A Short Course Book
Using Your Digital Camera
A Guide To Great Photographs

Circles Of Confusion

Depth of field is a result of different parts of a scene coming into sharp focus at different points inside the camera.
  • Points in the scene that fall on the plane of critical focus are projected as points onto the sensor.
  • Since the light forming these points is cone shaped, any point in the scene in front of or behind the plane of critical focus is projected onto the sensor as a circle, not a point. Called circles of confusion, these circles increase in size the farther they are from the plane of critical focus. The point at which they expand from sharp points to out-of-focus circles defines the planes of near and far focus, between which lies the available depth of field.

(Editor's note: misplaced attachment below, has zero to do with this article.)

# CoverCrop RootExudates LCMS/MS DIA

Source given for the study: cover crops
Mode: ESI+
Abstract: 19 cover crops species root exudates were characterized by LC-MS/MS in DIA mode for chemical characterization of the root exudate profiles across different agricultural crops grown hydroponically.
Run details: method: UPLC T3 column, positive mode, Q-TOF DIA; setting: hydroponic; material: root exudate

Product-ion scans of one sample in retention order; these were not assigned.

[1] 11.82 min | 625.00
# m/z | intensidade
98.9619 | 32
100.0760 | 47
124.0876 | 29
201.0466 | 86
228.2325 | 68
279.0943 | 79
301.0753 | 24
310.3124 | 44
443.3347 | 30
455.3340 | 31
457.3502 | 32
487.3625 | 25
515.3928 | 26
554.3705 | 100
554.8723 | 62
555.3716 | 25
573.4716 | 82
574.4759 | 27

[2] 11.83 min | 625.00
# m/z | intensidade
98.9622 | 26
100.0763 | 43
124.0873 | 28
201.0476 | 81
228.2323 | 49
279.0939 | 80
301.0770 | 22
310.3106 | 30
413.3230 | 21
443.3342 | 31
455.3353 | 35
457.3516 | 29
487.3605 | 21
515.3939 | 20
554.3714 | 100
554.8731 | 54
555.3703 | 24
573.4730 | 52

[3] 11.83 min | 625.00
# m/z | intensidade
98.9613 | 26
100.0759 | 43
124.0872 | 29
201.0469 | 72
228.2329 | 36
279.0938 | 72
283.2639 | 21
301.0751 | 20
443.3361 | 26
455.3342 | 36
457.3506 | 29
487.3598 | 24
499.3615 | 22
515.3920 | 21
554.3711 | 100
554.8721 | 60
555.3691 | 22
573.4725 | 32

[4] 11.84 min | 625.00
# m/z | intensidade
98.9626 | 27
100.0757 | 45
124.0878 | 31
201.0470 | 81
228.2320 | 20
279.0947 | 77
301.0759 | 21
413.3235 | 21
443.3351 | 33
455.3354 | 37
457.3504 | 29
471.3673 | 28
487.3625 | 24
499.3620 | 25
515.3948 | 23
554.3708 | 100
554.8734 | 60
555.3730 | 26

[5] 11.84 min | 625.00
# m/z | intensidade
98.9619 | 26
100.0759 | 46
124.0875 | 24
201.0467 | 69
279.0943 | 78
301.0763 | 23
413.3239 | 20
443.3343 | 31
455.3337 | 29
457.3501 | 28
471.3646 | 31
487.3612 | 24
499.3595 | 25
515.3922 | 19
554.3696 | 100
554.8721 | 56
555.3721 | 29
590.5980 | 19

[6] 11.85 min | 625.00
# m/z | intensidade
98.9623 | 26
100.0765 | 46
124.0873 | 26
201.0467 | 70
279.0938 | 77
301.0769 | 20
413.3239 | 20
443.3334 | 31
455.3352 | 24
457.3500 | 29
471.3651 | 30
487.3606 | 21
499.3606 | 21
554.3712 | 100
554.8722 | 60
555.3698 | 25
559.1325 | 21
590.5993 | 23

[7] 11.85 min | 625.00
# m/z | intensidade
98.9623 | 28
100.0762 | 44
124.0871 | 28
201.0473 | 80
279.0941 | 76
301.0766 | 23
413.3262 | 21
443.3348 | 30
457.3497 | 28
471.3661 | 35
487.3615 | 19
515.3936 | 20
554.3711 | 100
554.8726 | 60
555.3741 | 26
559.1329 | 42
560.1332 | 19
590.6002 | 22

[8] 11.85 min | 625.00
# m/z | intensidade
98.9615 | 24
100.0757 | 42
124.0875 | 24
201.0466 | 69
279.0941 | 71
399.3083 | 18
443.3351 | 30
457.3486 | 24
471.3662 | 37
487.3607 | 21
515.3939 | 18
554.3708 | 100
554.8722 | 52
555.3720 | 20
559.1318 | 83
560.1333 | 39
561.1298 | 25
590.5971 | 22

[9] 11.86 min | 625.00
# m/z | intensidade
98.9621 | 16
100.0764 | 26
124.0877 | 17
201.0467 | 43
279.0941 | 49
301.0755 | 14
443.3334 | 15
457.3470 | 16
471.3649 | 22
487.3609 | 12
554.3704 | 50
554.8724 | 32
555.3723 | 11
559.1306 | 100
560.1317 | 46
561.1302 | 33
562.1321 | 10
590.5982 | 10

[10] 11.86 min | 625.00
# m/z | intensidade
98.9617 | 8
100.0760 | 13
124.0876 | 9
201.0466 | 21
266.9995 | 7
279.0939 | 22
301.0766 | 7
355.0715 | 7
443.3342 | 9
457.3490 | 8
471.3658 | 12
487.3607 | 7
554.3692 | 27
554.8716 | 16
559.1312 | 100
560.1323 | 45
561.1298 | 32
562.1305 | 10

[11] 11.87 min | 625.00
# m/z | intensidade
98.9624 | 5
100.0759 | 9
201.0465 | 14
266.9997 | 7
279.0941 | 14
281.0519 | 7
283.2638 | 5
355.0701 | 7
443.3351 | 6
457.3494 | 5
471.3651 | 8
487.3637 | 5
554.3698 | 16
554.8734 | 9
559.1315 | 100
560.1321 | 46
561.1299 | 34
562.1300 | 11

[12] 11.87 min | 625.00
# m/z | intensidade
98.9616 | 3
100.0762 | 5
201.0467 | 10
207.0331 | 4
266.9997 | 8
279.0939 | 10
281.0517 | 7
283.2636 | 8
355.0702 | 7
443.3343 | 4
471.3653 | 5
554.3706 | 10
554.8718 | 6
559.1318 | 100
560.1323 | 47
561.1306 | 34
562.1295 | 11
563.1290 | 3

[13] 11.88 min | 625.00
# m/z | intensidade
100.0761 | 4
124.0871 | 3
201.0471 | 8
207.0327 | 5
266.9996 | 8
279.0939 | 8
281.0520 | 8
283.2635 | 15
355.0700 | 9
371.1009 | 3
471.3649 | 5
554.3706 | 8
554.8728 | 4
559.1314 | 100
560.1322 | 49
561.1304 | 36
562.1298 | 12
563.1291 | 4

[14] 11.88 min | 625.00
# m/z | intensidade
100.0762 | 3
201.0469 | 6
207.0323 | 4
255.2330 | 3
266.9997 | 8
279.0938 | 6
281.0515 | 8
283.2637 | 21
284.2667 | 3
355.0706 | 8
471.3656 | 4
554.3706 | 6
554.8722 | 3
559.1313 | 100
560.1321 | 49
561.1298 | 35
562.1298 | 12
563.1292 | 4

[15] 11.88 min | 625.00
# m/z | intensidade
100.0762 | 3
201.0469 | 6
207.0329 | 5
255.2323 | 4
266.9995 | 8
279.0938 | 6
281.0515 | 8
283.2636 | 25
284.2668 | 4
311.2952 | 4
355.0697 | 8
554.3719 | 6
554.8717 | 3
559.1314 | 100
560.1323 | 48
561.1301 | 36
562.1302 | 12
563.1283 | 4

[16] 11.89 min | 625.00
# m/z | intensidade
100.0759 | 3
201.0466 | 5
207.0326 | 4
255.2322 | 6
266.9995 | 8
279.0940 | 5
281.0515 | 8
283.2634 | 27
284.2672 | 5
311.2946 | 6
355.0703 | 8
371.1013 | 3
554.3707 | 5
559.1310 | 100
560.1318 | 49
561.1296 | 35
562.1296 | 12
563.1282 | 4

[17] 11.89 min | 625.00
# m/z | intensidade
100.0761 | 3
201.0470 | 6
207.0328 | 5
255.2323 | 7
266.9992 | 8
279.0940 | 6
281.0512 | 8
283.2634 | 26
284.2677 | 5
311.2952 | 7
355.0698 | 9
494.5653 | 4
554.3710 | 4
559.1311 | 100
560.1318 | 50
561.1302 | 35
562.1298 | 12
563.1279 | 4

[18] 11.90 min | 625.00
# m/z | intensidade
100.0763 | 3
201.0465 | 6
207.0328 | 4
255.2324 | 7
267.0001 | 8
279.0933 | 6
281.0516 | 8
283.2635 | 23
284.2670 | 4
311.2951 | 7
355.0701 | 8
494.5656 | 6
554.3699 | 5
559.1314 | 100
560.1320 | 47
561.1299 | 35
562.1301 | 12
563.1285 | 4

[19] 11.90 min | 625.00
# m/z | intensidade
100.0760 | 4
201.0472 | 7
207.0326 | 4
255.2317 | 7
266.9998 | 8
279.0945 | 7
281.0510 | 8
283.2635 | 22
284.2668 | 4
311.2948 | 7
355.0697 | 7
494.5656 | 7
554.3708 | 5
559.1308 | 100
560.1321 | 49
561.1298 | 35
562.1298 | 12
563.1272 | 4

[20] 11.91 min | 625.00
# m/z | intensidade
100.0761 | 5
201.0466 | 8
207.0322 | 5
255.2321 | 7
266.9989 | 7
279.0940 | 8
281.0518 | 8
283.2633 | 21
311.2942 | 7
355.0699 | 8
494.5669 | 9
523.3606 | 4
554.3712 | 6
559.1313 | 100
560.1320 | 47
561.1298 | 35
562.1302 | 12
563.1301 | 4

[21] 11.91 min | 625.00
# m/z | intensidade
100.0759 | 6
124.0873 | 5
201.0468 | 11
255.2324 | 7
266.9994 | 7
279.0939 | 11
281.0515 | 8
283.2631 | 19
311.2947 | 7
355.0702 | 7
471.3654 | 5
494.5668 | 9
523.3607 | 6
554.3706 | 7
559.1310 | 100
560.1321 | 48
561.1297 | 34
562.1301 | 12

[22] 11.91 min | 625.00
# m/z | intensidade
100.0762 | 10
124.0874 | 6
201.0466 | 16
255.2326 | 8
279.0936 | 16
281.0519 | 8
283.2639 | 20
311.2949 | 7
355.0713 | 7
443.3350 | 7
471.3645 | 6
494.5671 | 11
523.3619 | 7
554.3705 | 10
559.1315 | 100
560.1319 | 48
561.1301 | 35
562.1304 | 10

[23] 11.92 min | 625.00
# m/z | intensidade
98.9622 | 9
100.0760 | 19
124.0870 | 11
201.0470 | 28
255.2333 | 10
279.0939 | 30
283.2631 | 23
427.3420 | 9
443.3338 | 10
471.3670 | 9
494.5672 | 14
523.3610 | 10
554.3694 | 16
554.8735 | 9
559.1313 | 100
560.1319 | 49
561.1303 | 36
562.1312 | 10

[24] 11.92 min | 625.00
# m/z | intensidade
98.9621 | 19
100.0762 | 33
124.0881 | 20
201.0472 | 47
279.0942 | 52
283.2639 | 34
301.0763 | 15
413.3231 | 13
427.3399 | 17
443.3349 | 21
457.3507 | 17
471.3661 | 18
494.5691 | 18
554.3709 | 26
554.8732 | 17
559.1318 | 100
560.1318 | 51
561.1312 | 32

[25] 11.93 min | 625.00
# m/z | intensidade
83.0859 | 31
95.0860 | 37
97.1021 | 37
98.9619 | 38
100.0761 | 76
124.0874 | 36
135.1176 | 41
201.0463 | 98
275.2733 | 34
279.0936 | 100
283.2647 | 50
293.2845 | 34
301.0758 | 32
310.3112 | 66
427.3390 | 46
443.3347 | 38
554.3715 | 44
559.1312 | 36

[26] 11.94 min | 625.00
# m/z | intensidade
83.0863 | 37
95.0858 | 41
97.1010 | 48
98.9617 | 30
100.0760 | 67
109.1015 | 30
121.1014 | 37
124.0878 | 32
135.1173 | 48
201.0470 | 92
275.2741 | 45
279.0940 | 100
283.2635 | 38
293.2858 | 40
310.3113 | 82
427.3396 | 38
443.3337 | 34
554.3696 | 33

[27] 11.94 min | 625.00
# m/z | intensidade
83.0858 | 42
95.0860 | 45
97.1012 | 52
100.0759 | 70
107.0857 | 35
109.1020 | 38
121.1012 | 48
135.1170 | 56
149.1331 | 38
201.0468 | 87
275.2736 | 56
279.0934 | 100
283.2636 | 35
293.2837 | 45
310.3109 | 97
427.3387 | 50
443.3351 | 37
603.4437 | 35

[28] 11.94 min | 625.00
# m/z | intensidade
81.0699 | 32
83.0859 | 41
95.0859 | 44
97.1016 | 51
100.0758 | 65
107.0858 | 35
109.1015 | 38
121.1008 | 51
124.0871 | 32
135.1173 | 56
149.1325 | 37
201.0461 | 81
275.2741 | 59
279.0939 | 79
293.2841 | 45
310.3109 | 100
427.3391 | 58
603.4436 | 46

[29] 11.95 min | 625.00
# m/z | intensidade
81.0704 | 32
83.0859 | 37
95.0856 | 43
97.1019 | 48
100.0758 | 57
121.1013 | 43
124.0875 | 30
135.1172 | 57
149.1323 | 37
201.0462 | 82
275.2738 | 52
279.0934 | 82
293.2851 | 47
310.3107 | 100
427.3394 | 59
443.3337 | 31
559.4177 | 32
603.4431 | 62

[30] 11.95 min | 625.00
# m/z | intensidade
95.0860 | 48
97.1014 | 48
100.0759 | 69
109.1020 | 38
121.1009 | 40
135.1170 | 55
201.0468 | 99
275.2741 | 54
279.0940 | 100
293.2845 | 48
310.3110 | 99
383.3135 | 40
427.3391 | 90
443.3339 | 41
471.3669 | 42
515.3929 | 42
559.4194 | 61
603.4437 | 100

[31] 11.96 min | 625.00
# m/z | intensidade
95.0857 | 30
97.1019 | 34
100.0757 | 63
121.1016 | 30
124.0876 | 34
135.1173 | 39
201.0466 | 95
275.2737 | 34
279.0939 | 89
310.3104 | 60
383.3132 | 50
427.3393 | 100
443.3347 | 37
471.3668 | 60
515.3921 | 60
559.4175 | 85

When a large aperture is used (top), the cone of light is wide and circles of confusion get larger quickly, making depth of field shallower. Smaller apertures (bottom) have narrower cones of light so the circles get larger more slowly so depth of field is greater.

Although the smallest aperture gives the greatest depth of field, the sharpest apertures are usually one or two stops larger.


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